I used to feel the same way. I thought triggers were something that people just said for attention and argument. Then when something disasterous happens and people use that phrase hyperbolicly and metaphorically, it gets to you. I never thought it did, but it really does. Sorry I’m so tender. Hell, maybe I’m a special snowflake for it. But so be it. Part of me does like the song, but it really makes me feel uneasy. It’s alright for everyone else to enjoy it, but it’s hard for me to feel the same. I wish others just had a bit more consideration in their words, that’s all I’m trying to say.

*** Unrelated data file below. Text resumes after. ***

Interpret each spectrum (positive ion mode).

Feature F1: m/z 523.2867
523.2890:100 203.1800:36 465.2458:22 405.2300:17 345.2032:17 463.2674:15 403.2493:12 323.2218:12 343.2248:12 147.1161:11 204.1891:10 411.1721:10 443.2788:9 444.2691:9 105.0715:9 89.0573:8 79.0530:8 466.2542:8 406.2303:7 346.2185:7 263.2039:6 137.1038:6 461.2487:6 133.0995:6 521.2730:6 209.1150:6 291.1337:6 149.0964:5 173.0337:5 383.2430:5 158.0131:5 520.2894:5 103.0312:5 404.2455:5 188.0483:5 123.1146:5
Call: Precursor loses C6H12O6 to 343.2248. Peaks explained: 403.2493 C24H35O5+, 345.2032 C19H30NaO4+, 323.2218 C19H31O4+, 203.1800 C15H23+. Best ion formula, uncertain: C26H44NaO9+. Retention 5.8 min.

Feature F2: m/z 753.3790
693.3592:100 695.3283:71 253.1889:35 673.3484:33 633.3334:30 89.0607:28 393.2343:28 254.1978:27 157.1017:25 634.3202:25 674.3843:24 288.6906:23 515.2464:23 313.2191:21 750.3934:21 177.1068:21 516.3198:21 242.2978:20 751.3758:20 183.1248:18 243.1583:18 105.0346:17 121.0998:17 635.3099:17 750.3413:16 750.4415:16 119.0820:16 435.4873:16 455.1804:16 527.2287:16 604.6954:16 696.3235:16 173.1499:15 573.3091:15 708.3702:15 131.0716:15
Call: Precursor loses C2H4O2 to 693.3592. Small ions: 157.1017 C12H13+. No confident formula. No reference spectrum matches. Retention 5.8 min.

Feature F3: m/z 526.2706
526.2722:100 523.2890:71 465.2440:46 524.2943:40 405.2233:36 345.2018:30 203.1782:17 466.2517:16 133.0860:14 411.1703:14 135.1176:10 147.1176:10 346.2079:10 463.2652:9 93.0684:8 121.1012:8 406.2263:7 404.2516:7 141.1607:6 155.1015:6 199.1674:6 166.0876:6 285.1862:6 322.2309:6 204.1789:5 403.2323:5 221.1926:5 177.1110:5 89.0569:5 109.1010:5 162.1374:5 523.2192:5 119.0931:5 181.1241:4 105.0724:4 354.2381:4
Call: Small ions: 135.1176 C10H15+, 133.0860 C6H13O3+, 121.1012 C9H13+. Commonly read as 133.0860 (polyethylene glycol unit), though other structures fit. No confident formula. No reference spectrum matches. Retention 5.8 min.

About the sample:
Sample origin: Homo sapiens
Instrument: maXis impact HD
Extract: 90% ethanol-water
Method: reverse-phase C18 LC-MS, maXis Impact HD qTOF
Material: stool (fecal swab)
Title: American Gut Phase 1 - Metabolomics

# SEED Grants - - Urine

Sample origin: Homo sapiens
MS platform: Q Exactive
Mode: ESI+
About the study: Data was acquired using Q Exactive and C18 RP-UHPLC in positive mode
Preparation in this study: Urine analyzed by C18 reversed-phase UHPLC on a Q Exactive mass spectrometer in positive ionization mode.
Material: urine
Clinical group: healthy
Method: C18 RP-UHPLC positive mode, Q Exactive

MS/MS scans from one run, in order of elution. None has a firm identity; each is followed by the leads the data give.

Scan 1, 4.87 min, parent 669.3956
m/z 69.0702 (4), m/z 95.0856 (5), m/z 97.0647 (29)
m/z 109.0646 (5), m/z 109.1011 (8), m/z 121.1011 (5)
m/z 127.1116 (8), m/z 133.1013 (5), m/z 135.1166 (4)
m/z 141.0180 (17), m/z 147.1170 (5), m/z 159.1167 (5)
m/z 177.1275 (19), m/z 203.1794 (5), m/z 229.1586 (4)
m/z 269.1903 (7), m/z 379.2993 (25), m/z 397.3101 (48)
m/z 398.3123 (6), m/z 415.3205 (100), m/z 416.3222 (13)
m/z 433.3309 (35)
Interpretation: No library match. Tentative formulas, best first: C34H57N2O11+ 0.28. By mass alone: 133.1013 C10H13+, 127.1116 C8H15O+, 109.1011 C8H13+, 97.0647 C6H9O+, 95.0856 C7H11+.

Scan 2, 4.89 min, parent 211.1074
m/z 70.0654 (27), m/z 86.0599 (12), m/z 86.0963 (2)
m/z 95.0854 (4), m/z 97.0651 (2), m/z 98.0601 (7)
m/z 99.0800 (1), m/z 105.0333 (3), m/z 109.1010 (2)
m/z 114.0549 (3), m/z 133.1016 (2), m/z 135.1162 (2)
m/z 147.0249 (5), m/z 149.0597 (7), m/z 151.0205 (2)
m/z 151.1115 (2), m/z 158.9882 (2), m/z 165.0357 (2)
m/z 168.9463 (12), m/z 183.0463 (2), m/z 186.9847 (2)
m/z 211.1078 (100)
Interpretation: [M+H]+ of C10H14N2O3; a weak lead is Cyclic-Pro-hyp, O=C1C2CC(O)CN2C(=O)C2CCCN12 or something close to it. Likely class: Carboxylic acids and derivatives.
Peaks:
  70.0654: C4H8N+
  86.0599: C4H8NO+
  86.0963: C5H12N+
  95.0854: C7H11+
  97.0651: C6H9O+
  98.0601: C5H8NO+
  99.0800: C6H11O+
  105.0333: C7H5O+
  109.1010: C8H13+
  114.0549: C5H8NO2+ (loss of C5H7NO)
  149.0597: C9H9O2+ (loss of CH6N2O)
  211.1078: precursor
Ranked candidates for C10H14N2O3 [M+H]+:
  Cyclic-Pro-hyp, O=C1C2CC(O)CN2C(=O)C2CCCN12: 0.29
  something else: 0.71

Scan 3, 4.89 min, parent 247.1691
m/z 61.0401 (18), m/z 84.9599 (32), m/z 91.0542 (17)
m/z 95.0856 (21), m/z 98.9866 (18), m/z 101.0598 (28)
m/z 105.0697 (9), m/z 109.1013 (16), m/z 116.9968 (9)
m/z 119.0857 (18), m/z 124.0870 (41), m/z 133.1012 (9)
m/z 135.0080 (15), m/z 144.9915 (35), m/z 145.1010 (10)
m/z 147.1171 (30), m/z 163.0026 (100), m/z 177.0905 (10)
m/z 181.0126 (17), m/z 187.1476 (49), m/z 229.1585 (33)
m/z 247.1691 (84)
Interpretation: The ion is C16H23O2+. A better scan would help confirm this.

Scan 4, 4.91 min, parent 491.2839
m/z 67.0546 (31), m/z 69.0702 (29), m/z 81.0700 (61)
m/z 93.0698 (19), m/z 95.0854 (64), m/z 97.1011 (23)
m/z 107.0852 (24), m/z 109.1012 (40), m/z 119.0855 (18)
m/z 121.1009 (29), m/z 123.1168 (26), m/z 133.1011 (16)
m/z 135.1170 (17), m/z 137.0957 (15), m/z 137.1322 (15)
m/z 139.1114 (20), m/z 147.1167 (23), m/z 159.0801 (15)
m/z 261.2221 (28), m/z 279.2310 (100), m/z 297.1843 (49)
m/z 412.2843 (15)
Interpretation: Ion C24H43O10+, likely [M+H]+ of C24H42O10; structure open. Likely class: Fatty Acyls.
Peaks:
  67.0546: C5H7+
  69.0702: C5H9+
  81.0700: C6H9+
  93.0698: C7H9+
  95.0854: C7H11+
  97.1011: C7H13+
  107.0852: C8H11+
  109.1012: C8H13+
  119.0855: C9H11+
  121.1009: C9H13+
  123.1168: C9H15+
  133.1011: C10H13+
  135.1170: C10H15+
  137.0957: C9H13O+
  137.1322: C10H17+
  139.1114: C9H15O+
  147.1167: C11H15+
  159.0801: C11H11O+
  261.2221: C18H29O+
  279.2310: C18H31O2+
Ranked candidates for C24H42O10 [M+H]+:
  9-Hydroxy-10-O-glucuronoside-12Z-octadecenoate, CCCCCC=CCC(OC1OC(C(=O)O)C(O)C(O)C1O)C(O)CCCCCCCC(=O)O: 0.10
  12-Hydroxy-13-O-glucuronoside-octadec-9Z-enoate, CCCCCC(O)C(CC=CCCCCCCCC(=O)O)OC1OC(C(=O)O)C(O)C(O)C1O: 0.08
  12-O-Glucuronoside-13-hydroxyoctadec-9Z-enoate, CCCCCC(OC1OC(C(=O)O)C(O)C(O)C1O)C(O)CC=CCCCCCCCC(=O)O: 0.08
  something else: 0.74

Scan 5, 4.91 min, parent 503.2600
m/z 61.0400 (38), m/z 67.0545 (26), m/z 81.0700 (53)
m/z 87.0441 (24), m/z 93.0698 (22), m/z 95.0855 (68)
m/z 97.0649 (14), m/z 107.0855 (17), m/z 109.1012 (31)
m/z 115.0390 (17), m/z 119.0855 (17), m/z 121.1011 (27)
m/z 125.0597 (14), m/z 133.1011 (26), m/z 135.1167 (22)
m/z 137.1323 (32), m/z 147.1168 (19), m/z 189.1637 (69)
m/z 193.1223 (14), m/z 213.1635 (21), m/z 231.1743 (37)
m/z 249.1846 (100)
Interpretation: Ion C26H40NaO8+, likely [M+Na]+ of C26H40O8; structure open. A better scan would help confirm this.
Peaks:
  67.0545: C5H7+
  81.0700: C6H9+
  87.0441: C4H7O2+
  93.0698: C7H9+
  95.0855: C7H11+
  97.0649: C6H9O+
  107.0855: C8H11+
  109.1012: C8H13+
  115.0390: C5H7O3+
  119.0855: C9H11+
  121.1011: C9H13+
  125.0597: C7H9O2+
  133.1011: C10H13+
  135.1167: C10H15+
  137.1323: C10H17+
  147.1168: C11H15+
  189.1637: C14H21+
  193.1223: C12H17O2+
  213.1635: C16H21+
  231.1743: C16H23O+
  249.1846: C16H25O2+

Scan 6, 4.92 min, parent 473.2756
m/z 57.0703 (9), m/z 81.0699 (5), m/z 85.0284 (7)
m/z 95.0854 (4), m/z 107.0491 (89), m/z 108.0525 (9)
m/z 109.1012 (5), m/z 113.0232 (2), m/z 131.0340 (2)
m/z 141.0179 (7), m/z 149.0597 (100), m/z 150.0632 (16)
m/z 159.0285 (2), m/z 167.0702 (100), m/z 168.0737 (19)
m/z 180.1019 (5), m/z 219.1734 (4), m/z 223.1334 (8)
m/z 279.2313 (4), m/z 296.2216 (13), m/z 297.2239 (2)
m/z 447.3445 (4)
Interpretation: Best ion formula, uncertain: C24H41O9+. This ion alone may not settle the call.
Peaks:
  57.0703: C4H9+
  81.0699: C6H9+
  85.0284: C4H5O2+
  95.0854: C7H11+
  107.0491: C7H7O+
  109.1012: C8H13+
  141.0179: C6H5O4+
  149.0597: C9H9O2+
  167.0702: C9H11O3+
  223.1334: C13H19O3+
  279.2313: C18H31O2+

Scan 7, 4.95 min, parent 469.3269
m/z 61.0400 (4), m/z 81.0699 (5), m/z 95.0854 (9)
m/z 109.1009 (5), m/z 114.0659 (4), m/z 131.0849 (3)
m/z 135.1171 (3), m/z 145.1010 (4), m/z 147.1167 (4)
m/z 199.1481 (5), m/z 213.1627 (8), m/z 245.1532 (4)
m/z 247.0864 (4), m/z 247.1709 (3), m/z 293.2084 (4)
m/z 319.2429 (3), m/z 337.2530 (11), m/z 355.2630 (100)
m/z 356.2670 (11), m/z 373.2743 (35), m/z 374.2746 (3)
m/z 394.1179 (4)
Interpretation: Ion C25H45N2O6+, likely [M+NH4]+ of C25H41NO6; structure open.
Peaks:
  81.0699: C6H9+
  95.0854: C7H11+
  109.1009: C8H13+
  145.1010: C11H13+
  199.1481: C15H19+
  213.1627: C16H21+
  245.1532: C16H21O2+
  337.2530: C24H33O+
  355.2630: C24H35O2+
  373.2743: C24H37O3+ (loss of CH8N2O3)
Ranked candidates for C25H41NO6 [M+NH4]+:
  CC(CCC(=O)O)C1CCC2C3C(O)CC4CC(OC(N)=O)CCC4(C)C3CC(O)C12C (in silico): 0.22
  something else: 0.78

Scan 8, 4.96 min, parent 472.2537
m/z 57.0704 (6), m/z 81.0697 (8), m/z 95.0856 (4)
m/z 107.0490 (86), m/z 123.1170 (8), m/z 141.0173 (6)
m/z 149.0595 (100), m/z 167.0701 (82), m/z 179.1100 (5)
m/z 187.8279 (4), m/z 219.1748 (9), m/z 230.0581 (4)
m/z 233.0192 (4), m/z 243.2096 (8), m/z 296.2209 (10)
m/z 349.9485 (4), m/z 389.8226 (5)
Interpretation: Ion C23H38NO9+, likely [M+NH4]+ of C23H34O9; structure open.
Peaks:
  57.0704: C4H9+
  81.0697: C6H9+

Note: These are a few comments I left on one of Avril Lavigne’s Facebook posts. I doubt she’ll ever see or listen to my pain, but Facebook is the most direct way to reach celebrities these days. I’ve strung them together in a quasi-essay. I got countless negative feedback, as fan pages seem to be for praise and only praise, but I feel too strongly about this to delete anything. Hopefully WordPress is a bit more thoughtful and has empathy and validation.  That’s all I ask. Don’t coddle me nor discipline me. This is just grief.